CHICAGO -- A financially troubled rent-a-cell prison in Minnesota that finally reached capacity last month is now trying to discharge more than 150 Puerto Rican inmates and replace them with prisoners from Colorado.
The Prairie Correctional Facility in Appleton, Minn., charged Puerto Rico's Administration of Corrections with breach of contract and tried to return inmates to the island last week. But corrections officials in Puerto Rico contested the move in federal court, and won a temporary restraining order that bars the prison administrators from sending the inmates home for now.
Prison officials have refused to comment either on the basis for the breach of contract charge or why they want to return the prisoners to Puerto Rico. Puerto Rican officials first contracted to send inmates to the prison in 1993.
In the restraining order, U.S. District Judge Hector Laffitte also ordered Prairie Correctional officials to continue housing the prisoners "in compliance with all federal and state laws." The prison put all Puerto Rican prisoners on lockdown last week pending their return trip to the island.
The prison, which has missed at least three debt service payments on bonds issued for its construction, had long blamed its inability to attract prisoners for the payment defaults.
The tension between the Puerto Rican prisoners and prison officials has been mounting for some time. The Federal Bureau of Investigation is looking into reports from former prison guards that some colleagues beat and otherwise mistreated the Puerto Rican prisoners over the past year. The inmates staged a disturbance, which was quelled with tear gas, last week while waiting to learn their fate.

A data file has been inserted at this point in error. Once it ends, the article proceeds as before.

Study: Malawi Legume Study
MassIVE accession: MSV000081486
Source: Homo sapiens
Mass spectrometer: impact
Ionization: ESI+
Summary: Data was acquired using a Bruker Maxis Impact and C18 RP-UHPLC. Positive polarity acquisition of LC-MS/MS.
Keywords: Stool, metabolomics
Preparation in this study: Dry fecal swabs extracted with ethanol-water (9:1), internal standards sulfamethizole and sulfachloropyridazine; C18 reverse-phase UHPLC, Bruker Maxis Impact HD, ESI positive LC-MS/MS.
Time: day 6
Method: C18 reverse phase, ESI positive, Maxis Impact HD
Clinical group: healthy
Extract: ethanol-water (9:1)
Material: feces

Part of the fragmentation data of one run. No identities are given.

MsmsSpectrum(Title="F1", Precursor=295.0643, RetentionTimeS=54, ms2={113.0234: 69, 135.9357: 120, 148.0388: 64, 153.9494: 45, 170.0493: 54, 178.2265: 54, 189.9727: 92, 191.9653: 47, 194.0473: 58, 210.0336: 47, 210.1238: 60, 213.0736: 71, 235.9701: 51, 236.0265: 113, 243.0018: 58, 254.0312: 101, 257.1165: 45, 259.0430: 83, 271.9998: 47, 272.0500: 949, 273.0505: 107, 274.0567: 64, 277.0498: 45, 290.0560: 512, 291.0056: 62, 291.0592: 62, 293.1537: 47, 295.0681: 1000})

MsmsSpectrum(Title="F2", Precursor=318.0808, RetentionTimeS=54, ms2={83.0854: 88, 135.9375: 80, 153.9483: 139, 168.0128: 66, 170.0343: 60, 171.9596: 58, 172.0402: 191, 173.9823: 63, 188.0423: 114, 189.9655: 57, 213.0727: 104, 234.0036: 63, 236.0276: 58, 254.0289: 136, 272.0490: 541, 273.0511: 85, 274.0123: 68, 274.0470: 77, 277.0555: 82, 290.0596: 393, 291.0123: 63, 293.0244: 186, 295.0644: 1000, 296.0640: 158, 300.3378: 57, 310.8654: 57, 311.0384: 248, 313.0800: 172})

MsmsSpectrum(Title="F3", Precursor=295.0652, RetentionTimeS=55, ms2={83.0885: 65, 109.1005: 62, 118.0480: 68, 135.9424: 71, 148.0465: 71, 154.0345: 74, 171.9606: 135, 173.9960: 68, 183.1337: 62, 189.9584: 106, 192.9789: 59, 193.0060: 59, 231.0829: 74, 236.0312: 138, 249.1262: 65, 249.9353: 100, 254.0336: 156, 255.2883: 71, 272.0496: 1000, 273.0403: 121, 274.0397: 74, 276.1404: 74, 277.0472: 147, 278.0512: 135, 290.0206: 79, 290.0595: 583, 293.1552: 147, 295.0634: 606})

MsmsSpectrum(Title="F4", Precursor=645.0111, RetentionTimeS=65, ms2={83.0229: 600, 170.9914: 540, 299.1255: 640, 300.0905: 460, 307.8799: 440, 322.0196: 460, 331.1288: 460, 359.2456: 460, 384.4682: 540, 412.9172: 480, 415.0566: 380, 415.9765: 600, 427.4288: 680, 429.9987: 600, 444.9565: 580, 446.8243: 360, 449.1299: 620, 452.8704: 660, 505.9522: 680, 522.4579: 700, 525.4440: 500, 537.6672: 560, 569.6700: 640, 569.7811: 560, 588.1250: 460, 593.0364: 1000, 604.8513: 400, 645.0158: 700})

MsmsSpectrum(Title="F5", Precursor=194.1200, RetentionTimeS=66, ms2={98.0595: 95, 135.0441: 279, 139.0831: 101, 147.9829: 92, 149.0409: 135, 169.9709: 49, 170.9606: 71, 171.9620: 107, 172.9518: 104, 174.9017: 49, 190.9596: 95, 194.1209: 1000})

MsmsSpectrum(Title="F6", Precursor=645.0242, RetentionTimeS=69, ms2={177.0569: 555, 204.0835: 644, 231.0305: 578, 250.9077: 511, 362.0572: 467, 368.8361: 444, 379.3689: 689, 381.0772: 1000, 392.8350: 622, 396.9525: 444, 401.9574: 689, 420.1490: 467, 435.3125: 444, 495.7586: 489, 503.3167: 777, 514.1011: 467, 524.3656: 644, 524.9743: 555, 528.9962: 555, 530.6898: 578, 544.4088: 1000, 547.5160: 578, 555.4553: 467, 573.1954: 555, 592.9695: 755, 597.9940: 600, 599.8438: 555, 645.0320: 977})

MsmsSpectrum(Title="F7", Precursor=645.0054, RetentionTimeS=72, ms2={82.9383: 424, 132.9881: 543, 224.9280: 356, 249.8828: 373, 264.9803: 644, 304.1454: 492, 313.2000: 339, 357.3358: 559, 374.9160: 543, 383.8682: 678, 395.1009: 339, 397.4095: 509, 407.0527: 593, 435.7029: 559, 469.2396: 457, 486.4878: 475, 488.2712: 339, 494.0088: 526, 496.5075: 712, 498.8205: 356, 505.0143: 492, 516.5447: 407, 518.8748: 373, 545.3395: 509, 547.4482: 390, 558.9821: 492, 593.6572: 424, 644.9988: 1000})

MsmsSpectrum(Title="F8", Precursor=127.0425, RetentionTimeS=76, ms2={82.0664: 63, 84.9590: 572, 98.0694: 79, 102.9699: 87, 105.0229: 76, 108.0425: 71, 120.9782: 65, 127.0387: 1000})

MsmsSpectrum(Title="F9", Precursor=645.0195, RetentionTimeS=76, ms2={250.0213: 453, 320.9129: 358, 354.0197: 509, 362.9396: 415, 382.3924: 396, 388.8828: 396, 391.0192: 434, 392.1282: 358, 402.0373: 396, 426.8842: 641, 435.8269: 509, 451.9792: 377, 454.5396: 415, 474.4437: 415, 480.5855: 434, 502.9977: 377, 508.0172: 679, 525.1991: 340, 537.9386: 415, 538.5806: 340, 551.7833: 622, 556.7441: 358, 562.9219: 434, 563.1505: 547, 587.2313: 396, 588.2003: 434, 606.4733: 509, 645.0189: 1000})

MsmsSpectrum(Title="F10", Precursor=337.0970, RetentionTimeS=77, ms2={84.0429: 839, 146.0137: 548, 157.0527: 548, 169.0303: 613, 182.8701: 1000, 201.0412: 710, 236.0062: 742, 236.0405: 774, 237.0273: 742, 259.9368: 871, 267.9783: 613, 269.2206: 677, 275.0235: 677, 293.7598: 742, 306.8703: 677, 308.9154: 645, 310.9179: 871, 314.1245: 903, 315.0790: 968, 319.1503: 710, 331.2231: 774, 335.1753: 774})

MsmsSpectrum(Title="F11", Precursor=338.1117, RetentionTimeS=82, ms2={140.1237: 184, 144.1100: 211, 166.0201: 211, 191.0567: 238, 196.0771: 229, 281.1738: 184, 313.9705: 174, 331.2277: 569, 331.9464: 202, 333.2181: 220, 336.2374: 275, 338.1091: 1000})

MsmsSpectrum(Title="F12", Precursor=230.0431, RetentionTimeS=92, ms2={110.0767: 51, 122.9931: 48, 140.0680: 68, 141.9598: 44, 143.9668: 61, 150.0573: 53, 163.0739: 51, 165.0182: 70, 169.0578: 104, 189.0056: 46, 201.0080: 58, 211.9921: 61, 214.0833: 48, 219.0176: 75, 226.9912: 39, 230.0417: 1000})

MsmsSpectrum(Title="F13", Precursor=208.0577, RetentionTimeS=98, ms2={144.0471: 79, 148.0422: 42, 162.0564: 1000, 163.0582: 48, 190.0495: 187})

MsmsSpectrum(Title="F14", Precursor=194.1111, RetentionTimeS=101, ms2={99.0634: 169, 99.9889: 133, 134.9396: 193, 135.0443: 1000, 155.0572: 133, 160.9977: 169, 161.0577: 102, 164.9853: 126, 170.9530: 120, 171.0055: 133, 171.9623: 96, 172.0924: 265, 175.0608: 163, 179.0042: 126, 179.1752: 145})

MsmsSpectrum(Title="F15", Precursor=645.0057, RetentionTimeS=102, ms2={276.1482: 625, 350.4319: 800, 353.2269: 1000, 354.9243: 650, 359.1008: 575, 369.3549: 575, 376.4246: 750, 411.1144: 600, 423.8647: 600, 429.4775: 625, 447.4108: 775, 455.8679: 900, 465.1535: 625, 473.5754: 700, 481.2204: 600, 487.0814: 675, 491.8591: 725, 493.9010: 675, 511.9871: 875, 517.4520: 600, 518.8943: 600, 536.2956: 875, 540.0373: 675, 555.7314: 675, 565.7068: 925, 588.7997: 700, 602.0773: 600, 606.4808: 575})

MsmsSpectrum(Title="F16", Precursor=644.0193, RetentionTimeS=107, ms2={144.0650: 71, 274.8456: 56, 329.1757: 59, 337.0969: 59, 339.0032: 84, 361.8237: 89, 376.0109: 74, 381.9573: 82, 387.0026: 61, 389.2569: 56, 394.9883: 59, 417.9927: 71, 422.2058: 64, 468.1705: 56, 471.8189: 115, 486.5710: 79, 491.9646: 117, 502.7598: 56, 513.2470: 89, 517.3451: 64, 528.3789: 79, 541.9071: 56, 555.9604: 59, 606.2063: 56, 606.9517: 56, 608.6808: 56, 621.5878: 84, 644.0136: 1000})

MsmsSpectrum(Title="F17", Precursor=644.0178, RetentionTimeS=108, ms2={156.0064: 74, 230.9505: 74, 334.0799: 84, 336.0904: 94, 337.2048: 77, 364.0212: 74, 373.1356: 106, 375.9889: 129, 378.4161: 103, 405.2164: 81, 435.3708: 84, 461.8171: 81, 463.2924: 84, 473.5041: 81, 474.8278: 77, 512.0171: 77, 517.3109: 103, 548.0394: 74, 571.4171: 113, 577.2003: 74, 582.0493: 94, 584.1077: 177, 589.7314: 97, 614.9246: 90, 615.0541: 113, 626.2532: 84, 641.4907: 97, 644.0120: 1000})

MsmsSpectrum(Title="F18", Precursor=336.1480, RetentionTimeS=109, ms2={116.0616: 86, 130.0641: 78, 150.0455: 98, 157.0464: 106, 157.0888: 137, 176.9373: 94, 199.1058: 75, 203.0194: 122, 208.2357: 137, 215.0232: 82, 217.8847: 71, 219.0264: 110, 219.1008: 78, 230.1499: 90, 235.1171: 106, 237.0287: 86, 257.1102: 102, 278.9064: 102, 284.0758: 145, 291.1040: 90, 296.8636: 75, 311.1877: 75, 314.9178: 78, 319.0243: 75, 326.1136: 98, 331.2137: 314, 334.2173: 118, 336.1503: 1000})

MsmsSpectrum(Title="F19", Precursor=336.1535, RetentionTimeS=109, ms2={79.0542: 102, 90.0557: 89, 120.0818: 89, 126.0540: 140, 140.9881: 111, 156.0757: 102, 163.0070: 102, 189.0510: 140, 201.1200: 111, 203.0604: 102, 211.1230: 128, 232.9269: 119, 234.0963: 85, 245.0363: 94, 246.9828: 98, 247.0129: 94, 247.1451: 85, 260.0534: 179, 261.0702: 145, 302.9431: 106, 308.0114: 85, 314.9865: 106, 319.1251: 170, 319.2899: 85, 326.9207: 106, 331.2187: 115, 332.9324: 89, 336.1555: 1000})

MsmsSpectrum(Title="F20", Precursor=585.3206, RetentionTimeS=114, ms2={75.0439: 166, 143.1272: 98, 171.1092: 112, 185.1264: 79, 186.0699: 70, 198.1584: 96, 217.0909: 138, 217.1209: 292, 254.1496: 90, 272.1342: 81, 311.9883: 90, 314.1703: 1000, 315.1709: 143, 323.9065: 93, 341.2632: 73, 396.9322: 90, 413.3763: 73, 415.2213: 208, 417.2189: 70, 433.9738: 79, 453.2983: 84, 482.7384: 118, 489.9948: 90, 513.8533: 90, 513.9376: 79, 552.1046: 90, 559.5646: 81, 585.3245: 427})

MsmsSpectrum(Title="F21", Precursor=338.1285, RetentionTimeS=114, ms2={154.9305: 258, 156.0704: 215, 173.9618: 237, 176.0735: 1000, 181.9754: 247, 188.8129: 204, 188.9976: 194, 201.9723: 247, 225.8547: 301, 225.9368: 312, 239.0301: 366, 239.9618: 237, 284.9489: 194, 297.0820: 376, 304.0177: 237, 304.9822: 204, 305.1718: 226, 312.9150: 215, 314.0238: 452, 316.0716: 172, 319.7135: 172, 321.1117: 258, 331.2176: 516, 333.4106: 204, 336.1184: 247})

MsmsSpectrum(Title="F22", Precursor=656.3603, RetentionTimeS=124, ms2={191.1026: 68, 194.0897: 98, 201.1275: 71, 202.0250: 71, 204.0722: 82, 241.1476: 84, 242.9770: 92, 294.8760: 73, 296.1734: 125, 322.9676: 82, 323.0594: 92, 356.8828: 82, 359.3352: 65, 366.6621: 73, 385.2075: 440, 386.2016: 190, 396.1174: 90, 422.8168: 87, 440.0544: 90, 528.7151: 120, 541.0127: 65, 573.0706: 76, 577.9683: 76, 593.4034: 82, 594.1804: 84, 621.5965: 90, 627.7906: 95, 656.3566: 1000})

Laffitte scheduled a full hearing on the matter Oct. 31, but it is not clear when the conflict will be resolved.
A protracted court battle may jeopardize Prairie Correctional's plans to replace the Puerto Rican prisoners with about 200 inmates from Colorado, which would leave the prison at half-capacity again. Liz McDonough, a spokeswoman for Colorado's department of corrections, said the state hopes to send a group of about 100 inmates to the Prairie Correctional Facility within the next 30 days.
"We're formulating alternate plans in the event there's a problem in Minnesota," she said.
Appleton conceived the rent-a-cell prison project to create jobs in the area. In 1990 it formed the Appleton Prison Corp., which issued $26.9 million of unrated, tax-exempt revenue bonds to build the structure.
The corporation had no potential clients when it broke ground for the prison, and has struggled since completing it in 1992 to lure enough out-of-state prisoners to fill its 516 beds.
In the process, it defaulted on at least three scheduled debt service payments totaling more than $4 million. The trustee for the bonds, First Trust National Association, declined to say whether the corporation made its scheduled August 1994 payment.
Some bondholders remain optimistic the prison will succeed once the new Colorado prisoners are in place. Minneapolis-based IDS Financial Services Inc., which holds the biggest share of the prison bonds, says it's hopeful.
"The facility hasn't been full, and therefore it hasn't cash flowed, but we expect it to soon. We remained pretty optimistic on this project all along, because there are similar facilities in other states that are successful," said IDS spokesman Mike Kennedy.
A spokeswoman for First Trust refused to discuss future payment prospects, the size of the inmate population, or conditions at the prison.